Catria wrote:Personally, I'd rather teach at a school without a graduate program; anyone have any idea as to what physical fields are represented among new faculty hires at such schools?
Any cosmologists/HE theorists/phenomenologists in that bunch?
I always imagined faculty jobs at schools without graduate programs to be less field-sensitive than faculty jobs at schools with graduate programs... and all six jobs listed this year were at schools with graduate programs.
admissionprof wrote:Yes, there are a few. Theorists have an advantage in that they do not need start-up. However, teaching a 3-3 course load, which is typical, makes it hard to conduct substantial research (especially without grad students or postdocs, or time to travel during the academic year). I just checked the advanced Award search on NSF Fastlane, using the HE theory program and looking for RUI (means "research at undergraduate institution") and found 10 names. Of course, a few might get DOE funding and some might do research without funding, but it is probably less than one per year (given a 30 year career).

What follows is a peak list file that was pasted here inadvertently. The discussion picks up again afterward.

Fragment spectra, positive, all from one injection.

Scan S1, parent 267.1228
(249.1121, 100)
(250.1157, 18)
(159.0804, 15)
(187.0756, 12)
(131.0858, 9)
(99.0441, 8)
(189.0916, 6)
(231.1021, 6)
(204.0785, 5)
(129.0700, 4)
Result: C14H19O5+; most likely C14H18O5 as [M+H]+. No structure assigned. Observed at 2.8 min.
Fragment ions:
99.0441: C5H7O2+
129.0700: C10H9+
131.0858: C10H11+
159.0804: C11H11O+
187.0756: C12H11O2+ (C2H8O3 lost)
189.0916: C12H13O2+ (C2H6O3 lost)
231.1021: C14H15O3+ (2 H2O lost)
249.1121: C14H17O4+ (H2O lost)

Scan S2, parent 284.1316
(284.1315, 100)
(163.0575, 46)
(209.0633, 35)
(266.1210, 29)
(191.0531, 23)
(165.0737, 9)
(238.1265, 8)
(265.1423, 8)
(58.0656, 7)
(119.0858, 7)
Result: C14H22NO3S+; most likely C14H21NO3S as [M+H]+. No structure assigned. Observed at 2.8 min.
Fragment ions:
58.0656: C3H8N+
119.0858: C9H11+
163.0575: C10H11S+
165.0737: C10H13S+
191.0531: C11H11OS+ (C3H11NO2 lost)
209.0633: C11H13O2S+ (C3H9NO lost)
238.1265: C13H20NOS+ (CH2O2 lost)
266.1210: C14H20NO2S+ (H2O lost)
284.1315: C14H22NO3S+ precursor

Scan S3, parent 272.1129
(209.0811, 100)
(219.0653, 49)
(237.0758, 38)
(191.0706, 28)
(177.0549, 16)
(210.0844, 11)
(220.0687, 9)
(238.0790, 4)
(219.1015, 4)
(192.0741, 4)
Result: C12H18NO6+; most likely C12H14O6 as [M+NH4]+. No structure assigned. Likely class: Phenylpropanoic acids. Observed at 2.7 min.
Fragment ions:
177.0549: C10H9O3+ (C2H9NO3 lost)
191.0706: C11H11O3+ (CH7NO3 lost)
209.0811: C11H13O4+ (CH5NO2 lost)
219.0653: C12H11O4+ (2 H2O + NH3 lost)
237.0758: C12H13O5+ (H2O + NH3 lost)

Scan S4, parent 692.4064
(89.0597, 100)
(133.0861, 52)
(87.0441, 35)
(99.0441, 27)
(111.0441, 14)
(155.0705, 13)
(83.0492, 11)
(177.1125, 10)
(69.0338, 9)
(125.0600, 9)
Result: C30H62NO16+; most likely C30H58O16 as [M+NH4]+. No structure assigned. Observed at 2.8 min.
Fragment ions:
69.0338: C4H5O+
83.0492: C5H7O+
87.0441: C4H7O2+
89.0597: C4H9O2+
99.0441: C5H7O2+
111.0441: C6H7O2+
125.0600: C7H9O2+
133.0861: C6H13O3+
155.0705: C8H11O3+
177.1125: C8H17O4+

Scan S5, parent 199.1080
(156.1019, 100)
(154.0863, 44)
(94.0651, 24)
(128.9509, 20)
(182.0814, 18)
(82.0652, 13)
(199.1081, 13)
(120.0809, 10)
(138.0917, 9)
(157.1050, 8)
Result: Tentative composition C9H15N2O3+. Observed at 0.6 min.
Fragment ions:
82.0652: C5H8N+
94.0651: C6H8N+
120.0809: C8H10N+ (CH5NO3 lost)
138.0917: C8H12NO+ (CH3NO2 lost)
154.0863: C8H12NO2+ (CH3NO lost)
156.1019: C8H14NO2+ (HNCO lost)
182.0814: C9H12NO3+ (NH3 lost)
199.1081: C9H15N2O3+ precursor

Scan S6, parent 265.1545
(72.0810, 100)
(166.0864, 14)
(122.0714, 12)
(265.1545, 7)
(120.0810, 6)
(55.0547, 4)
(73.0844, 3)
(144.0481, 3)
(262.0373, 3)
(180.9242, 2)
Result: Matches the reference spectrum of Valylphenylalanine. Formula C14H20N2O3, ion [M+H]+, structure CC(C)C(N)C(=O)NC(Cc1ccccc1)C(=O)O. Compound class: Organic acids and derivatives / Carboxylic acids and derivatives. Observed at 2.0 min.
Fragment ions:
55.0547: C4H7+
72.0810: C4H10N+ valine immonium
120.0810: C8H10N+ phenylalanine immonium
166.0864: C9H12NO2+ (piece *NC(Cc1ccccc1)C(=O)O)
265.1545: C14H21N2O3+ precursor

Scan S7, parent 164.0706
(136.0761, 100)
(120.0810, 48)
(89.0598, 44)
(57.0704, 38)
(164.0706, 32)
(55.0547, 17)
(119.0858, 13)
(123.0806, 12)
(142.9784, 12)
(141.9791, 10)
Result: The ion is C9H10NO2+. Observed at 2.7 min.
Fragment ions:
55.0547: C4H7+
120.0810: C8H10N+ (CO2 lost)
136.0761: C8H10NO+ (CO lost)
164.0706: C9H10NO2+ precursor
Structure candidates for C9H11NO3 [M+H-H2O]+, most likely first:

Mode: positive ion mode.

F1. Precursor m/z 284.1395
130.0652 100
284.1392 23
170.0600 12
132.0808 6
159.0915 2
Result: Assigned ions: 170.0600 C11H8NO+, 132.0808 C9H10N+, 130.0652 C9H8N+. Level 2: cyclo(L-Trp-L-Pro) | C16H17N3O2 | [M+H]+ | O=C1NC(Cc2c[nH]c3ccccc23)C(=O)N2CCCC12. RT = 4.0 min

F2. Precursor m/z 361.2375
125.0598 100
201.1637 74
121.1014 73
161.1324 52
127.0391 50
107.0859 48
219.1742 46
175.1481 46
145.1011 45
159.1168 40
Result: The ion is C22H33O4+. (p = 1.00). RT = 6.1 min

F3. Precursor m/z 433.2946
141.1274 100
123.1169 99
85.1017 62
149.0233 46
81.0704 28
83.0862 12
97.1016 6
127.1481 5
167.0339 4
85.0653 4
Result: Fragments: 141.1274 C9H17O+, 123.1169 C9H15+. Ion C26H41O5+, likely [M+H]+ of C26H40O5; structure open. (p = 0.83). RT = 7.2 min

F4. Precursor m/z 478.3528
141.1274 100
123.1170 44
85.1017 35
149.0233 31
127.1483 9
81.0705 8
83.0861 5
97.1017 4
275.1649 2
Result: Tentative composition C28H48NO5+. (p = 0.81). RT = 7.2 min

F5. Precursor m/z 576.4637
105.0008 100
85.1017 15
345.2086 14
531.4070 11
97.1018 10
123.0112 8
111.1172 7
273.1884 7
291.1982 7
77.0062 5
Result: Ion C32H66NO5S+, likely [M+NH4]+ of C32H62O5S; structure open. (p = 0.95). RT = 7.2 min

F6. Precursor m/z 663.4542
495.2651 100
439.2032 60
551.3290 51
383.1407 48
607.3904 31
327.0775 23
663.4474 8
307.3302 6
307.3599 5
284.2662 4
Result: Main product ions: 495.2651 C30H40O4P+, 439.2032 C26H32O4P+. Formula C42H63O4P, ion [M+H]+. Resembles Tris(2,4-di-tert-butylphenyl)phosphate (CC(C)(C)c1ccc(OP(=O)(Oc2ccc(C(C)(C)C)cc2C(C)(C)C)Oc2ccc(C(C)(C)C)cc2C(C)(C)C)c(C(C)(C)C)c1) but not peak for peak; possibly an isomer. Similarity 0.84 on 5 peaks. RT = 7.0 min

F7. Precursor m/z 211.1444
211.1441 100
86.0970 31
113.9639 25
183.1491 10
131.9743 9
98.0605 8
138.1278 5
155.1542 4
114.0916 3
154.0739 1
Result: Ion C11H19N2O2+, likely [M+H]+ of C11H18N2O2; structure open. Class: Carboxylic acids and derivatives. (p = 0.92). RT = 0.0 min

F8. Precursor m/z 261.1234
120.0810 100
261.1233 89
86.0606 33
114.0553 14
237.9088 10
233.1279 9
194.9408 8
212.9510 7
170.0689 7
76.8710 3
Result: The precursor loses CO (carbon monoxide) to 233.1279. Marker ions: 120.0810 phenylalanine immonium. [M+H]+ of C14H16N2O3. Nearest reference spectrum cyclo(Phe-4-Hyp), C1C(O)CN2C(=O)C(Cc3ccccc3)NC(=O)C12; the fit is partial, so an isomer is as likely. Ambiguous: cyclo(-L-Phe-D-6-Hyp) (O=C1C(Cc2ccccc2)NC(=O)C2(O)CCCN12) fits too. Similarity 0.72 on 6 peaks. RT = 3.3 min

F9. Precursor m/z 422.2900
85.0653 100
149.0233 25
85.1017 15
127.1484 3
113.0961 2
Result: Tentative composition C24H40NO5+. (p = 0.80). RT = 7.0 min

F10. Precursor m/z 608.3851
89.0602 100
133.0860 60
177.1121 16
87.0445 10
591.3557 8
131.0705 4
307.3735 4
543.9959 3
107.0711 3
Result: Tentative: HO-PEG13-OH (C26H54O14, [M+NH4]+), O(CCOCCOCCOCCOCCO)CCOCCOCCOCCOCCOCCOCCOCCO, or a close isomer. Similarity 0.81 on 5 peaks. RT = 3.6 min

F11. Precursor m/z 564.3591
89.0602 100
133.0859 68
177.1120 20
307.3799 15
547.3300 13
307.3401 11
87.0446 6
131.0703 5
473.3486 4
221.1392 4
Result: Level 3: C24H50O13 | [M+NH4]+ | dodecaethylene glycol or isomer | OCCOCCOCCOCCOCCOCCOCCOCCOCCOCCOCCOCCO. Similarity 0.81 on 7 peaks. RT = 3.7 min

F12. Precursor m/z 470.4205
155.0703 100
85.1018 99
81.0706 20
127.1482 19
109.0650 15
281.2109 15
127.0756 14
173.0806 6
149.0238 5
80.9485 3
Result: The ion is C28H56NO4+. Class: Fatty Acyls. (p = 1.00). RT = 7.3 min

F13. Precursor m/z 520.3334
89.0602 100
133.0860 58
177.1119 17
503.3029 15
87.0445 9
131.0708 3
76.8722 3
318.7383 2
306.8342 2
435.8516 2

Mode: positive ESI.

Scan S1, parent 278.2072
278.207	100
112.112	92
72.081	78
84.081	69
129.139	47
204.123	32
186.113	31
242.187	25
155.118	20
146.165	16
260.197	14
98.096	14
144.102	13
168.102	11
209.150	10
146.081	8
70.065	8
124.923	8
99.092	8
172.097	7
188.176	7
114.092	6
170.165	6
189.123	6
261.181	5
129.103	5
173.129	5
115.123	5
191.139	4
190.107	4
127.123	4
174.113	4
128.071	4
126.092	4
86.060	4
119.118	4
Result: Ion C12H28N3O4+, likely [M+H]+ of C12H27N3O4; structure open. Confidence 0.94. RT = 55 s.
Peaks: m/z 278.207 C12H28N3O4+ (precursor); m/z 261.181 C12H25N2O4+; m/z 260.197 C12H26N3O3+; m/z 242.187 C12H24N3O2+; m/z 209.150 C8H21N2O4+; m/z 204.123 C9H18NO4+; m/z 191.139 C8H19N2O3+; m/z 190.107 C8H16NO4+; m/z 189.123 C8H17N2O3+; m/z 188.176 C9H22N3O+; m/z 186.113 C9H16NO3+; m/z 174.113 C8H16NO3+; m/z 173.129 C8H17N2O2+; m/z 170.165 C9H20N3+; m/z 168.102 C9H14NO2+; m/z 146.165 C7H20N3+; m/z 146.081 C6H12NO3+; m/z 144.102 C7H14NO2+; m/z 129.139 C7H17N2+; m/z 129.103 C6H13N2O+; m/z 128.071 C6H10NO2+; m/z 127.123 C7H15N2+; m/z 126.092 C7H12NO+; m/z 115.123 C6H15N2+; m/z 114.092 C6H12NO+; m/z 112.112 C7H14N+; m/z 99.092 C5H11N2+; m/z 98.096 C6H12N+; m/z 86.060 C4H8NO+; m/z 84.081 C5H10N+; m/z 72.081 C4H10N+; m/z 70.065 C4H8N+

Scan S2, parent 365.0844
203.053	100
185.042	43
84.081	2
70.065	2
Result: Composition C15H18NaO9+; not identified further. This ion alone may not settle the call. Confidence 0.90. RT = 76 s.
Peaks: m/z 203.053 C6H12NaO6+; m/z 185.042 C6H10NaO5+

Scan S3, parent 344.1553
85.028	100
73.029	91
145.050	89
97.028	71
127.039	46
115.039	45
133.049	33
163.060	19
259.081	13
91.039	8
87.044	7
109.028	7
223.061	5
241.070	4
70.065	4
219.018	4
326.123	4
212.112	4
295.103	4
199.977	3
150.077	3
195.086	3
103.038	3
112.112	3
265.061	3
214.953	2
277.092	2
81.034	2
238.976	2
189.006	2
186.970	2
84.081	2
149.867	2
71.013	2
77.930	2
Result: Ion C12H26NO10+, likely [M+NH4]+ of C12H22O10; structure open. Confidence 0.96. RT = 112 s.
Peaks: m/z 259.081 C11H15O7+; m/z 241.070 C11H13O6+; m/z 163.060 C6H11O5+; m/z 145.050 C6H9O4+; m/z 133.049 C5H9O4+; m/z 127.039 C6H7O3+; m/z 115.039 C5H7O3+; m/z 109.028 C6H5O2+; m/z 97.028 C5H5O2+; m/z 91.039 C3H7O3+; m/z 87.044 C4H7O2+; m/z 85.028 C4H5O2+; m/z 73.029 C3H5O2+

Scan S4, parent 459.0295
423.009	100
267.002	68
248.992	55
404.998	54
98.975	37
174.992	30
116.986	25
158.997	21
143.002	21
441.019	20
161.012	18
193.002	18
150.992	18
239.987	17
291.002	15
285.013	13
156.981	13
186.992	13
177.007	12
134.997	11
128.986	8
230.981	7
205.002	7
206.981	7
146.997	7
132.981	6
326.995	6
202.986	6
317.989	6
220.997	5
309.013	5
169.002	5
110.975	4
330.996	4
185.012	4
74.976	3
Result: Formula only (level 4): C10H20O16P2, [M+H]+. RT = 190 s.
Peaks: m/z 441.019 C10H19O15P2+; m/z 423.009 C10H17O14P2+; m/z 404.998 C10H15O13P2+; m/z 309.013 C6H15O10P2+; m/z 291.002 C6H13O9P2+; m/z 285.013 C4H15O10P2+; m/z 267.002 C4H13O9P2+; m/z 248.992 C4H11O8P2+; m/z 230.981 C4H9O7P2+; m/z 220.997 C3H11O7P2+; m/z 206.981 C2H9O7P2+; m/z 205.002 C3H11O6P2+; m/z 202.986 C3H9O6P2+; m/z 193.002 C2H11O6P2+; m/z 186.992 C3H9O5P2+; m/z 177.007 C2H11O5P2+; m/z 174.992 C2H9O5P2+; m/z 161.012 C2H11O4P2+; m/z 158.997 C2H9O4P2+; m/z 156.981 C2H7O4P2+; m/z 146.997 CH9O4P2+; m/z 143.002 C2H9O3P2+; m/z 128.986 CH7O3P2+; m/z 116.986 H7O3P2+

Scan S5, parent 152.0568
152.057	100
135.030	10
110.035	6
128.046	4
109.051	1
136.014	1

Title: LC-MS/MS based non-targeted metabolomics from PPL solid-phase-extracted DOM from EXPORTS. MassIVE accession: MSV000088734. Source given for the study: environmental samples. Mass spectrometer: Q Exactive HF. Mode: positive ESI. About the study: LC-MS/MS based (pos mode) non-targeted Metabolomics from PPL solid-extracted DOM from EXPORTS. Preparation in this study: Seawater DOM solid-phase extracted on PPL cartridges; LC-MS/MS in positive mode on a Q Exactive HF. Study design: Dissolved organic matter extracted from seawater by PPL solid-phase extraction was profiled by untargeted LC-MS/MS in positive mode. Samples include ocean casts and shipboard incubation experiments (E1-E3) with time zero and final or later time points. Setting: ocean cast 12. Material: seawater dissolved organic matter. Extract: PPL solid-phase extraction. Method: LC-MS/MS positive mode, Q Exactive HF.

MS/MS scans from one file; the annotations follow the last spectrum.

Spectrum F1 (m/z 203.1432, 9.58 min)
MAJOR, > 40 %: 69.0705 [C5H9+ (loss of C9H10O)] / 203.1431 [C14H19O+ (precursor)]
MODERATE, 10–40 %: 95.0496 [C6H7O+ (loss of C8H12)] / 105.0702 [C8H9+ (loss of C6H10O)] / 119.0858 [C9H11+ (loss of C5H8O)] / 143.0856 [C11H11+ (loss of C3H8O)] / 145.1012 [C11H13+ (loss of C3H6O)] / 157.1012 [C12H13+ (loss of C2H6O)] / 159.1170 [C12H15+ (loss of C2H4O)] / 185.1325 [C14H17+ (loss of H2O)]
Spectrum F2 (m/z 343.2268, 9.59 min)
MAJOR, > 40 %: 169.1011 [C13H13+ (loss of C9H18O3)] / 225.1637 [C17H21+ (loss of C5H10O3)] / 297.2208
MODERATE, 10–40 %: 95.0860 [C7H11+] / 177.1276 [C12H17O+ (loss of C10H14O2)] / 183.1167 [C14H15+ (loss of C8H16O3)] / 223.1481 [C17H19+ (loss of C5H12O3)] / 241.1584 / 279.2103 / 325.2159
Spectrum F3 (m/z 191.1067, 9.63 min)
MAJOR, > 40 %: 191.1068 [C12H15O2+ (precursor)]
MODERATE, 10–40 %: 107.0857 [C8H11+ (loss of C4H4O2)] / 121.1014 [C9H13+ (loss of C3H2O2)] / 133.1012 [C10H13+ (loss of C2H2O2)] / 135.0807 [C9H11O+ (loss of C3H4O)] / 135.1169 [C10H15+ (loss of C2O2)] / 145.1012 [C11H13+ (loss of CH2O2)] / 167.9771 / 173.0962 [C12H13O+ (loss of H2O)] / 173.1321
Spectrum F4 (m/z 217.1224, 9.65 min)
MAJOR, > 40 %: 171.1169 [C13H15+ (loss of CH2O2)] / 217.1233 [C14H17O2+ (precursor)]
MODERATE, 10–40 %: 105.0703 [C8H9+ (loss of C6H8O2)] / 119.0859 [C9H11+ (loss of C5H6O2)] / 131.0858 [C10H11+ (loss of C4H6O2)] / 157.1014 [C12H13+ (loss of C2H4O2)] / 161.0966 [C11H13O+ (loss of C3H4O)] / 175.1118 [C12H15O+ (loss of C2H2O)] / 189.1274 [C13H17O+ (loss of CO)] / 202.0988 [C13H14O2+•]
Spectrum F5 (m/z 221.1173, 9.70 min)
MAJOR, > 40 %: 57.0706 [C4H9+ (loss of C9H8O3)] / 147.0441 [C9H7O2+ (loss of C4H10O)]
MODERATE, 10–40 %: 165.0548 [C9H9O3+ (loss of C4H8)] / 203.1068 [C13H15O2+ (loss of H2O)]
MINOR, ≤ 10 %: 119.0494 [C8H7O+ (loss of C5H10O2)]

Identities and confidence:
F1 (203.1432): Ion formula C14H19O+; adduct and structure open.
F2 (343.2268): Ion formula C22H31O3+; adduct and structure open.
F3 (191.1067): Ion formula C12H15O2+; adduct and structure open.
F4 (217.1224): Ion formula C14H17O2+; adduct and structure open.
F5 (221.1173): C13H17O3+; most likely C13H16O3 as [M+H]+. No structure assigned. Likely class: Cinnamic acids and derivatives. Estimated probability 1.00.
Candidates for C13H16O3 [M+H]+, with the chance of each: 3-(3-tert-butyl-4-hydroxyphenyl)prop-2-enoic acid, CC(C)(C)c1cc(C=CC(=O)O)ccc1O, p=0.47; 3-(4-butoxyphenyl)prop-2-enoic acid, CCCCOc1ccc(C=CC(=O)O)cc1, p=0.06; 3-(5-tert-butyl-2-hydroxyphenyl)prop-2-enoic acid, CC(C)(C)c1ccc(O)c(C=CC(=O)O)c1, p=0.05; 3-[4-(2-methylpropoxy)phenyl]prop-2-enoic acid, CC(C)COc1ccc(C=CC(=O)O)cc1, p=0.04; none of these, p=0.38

Catria wrote:How do summer funding work at departments without a graduate program anyway? Are they borne out of the profs' research funds? Or are they borne out of work-study plans (if the student is a financial aid recipient)?
Perhaps that could still render research accessible to undergraduates at that sort of places without the need for them to go to another institution... including, but not limited to, HEP theory or cosmology.
I knew that senior undergraduate theses are usually conducted without funding.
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